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Reply to GardenArtist

My opinion is that he can sue the estate or put claims into probate for these things, but if there is nothing in writing, the court is not going to give him anything. Contact an estate attorney to find out what to do legally to protect the assetts. Obviously turn off the Credit Cards yesterday.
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Reply to surprise

If Mom has passed, you need to start probate. The Executor will receive a short certificate that allows the Executor to freeze credit cards and put accts under the estate with only Executor able to sign. You will probably need a lawyer for Probate. Made my life easier. I just did what he told me to do 1,2,3. Believe me, it will make things go alot easier. The Will would need to say that Uncle would be allowed to continue to live in the home until his death and then it reverts back to the daughters. Also, that he is responsible for the upkeep. The daughters should not feel that this is their responsibility. I would think any verbal agreement made between Uncle and Mom died with her death.

No, don't think he can sue the estate for caregiving wages with no formal agreement. He received his "wages" in free room and board. He would have to supply written proof of any kind of agreement.

He may have to be evicted. But the daughters are now the new owners and can ask for rent and utilities to be paid. (Taxes are now the daughters responsibility as owners) Maybe daughters can set rent so high that Uncle will move out on his own. If not, he can be evicted for nonpayment of rent. Like I said, any agreement he had with Mom died with her. But you need a lawyer. I would think the same attorney can handle probate and eviction.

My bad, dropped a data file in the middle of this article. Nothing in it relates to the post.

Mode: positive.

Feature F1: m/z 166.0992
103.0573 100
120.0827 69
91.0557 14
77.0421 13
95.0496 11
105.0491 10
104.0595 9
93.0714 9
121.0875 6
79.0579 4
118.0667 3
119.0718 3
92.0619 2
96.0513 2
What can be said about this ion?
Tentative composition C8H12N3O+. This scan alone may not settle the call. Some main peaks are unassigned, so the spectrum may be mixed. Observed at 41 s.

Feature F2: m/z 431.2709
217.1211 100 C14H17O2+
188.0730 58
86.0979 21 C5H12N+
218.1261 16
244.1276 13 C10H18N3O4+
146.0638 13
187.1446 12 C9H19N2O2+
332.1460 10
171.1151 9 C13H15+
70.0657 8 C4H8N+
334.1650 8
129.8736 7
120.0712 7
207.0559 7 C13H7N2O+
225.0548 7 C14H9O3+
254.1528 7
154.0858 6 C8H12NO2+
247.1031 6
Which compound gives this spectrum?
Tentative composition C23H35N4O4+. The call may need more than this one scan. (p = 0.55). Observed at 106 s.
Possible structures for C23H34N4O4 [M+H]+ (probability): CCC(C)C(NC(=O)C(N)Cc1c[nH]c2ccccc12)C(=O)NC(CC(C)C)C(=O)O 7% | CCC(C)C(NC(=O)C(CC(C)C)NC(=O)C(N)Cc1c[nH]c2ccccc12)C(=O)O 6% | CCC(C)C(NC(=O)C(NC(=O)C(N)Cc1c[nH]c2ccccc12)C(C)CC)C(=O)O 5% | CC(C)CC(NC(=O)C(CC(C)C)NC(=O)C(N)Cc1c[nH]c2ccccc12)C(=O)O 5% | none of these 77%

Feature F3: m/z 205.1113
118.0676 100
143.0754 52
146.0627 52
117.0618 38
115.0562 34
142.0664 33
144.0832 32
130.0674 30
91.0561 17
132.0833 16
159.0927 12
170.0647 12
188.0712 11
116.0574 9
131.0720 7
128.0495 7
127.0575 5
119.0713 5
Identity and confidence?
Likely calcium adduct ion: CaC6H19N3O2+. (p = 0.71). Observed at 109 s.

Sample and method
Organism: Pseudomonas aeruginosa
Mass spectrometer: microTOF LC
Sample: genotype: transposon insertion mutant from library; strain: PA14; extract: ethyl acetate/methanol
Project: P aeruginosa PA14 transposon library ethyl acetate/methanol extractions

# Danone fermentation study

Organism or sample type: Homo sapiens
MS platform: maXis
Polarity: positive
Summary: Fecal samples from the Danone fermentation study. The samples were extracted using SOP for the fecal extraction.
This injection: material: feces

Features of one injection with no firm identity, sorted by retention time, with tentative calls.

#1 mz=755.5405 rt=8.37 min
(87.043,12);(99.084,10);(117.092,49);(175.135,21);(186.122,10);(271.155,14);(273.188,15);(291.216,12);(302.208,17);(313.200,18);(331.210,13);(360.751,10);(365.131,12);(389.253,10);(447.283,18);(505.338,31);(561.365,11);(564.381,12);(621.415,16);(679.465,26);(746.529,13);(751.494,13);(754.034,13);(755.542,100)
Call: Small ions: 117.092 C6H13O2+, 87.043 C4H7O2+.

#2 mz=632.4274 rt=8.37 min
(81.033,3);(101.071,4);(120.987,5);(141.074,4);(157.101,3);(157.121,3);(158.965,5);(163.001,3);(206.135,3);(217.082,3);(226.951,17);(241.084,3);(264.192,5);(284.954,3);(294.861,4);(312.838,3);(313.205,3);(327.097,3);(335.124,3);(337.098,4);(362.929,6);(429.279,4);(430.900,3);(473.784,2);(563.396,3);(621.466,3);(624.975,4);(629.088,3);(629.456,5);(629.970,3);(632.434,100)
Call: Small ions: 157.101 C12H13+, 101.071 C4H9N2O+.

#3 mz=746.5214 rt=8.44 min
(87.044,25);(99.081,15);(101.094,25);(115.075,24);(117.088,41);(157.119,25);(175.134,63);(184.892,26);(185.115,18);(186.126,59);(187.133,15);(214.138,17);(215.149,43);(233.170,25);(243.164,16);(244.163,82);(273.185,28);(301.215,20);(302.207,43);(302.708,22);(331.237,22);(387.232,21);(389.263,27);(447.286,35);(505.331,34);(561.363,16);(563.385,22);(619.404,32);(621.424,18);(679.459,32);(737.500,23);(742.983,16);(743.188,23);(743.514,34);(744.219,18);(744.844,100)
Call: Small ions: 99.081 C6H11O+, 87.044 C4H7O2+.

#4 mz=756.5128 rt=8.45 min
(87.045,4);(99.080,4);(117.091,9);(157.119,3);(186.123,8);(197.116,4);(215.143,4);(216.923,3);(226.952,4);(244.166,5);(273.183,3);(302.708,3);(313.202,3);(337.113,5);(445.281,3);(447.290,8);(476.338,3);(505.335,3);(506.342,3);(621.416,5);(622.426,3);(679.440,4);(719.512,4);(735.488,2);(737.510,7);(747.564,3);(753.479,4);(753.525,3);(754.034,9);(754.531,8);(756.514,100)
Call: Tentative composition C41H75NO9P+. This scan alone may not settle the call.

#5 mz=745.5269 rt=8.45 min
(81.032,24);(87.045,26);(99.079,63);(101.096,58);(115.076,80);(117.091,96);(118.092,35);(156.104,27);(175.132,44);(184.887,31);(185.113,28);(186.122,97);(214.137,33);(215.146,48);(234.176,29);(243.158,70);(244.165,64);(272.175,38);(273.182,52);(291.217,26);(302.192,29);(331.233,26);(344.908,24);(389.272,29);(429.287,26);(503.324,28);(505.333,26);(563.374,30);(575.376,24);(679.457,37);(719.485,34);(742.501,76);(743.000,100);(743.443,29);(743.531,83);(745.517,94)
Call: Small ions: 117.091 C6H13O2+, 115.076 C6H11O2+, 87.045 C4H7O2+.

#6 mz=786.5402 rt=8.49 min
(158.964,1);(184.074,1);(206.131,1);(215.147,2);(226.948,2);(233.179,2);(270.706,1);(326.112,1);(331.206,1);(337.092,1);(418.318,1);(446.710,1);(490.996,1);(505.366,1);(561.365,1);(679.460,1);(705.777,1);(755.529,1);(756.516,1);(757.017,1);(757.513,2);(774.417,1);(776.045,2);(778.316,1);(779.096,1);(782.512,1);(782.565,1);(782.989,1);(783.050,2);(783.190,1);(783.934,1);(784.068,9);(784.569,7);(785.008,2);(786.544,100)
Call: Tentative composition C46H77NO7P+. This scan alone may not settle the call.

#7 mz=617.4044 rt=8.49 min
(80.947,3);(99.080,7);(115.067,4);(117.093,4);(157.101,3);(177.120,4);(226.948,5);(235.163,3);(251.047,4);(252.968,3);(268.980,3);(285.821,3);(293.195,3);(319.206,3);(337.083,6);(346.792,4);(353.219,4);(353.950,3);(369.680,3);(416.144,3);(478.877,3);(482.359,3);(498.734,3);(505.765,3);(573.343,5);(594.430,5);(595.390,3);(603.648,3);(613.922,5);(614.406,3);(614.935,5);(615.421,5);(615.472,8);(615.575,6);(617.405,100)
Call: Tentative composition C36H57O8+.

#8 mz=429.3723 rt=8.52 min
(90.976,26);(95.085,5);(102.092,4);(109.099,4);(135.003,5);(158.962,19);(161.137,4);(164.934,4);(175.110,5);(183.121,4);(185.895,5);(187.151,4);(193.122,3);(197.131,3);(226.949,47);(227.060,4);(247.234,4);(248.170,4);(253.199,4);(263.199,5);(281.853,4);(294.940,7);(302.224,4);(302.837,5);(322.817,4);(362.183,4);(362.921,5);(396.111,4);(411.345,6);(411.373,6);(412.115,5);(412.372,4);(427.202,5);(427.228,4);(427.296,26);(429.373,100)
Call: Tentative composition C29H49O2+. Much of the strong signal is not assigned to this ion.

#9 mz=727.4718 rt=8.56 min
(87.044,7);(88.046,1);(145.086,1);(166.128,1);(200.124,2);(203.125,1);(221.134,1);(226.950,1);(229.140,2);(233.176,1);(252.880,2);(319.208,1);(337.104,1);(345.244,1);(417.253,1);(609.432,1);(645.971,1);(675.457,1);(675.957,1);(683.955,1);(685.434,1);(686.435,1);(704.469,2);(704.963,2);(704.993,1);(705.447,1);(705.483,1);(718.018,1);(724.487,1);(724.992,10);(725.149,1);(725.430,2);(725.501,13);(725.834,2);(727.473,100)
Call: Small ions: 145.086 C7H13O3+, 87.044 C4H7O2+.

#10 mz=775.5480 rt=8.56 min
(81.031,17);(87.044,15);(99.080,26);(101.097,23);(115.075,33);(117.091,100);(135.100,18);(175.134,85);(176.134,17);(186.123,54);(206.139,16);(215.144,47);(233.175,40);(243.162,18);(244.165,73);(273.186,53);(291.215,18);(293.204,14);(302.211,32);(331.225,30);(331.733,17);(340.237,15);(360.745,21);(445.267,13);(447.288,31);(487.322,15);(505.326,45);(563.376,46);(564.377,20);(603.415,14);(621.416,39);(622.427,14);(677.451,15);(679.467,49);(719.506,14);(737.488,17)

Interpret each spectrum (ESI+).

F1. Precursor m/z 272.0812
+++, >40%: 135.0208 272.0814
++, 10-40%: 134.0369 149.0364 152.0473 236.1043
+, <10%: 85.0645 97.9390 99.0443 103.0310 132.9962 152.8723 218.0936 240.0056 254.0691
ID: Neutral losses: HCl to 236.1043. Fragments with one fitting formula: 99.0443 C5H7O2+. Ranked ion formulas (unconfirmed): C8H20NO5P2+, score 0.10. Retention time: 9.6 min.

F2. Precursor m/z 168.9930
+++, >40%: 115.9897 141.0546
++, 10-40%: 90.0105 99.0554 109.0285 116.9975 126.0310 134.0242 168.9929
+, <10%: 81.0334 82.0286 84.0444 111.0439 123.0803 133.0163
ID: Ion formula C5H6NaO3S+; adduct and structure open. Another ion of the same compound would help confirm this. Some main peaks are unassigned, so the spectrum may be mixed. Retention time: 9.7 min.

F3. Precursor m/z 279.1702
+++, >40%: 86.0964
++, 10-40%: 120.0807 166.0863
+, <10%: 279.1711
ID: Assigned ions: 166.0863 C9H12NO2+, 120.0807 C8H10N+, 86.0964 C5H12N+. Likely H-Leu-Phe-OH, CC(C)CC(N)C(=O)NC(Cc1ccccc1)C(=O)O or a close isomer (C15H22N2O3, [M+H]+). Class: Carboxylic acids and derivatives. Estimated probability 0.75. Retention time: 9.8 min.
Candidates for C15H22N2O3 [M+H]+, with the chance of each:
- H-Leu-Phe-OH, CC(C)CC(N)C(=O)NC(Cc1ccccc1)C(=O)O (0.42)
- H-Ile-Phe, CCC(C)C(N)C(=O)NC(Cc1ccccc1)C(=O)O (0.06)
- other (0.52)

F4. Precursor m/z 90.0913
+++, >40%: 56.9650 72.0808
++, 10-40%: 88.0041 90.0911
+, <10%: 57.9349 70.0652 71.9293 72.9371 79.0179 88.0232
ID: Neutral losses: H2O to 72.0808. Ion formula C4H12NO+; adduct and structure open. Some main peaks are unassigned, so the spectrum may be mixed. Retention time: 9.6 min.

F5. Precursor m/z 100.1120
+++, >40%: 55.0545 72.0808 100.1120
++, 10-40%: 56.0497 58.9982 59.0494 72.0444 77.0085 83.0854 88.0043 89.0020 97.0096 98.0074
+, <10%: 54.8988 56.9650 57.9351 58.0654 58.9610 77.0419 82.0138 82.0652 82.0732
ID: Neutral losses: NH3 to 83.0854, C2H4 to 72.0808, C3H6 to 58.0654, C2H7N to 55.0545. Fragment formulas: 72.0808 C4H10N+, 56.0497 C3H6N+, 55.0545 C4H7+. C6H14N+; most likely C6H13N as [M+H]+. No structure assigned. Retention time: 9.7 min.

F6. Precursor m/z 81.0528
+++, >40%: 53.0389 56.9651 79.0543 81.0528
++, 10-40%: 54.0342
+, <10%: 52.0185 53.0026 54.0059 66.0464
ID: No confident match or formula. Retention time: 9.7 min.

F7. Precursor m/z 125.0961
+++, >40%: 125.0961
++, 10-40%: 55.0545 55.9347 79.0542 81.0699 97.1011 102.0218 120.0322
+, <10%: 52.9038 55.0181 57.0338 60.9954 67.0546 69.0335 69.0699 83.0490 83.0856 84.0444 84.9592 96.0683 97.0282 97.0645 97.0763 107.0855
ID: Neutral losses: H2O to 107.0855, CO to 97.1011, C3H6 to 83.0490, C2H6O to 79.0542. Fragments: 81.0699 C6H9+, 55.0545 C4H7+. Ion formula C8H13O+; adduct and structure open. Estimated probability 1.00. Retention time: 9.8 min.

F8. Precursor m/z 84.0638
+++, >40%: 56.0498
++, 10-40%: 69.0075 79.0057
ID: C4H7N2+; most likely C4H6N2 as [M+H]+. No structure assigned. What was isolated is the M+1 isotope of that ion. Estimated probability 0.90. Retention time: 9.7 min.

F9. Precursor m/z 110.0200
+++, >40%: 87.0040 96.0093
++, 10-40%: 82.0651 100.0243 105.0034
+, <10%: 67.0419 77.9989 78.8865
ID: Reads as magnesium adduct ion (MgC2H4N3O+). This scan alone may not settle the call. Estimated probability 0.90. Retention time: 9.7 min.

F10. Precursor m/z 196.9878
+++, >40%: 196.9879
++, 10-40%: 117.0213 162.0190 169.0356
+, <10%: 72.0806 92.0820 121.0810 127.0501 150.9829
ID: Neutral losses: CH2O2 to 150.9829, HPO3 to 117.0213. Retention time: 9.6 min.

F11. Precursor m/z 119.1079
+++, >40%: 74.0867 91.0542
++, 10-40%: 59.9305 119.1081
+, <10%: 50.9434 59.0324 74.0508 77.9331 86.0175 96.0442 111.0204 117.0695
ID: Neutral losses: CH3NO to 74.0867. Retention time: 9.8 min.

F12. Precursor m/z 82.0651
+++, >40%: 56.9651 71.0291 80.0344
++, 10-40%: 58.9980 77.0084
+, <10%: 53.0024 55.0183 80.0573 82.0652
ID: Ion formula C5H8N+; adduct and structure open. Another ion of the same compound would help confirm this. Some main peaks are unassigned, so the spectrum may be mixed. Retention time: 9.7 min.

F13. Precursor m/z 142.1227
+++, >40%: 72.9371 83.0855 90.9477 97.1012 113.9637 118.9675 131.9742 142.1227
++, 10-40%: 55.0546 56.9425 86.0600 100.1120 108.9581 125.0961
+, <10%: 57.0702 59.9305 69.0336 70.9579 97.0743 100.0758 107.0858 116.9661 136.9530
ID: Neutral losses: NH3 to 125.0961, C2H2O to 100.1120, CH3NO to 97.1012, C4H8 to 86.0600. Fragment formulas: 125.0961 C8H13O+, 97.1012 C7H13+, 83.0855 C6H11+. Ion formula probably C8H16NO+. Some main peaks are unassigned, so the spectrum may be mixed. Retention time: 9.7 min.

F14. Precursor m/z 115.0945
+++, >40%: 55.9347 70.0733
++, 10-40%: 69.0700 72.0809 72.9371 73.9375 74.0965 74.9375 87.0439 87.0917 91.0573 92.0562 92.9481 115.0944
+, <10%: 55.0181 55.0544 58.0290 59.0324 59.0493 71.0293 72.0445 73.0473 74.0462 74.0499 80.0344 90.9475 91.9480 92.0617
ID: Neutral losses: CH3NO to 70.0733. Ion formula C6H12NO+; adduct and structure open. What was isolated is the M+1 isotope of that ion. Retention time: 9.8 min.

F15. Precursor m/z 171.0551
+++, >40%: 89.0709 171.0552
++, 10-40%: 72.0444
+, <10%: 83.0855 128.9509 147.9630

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Reply to JoAnn29

He can not come back for additional pay, they had a verbal agreement that was fulfilled by both parties during her lifetime.

Verbal agreements are legal, but once one of the consenting parties die, so does the contract.

Talk to an attorney to ensure that you are compliant with state laws to decide what happens from this point forward. He was a legal tenant and you want to make sure that you don't endanger yourselves by breaking the law.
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Reply to Isthisrealyreal

Most states have a probate process requiring a year or so to clear so there's no need to push your uncle out immediately unless there are other considerations in play. Please see an attorney and review the will and state law to see what limitations may apply. Mom's verbal agreement most likely died with Mom. I suggest (if resources allow) to continue paying the home's utilities for a generous period (90 or 180 days) to give your uncle time to make new living arrangements. Have the attorney send your uncle a letter telling him he needs to leave the house by then. You might even want to work with your uncle and APS to find a senior apartment for him, perhaps offering to pay a couple of months rent and the security deposit. I might even give him Mom's car if it would help him walk away.

Mom's agreement seems to indicate that Mom needed some help and maybe the security of having someone in the house with her. Although her agreement died with her, it is probably appropriate to honor the spirit of the agreement by trying to engineer a soft landing for your uncle. Often it is cheaper and less stressful to negotiate the soft landing than going through a formal eviction or claim against the estate in probate court. My aunt, who had no care giving agreement written or verbal and lived rent free in my grandmother's rental house, was able to press a care giving claim against my grandmother's estate the probate court approved. You can always use the legal system to force your uncle out, why not try offering a couple of carrots first?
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Reply to TNtechie

1)an agreement doesn’t have to be in writing in order to be valid, legal and enforceable. Yes your uncle can go after the state for compensation and no one here can say for sure that he won’t be successful.

2)probate may not be required or necessary depending on how your mother’s estate is set up.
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Reply to worriedinCali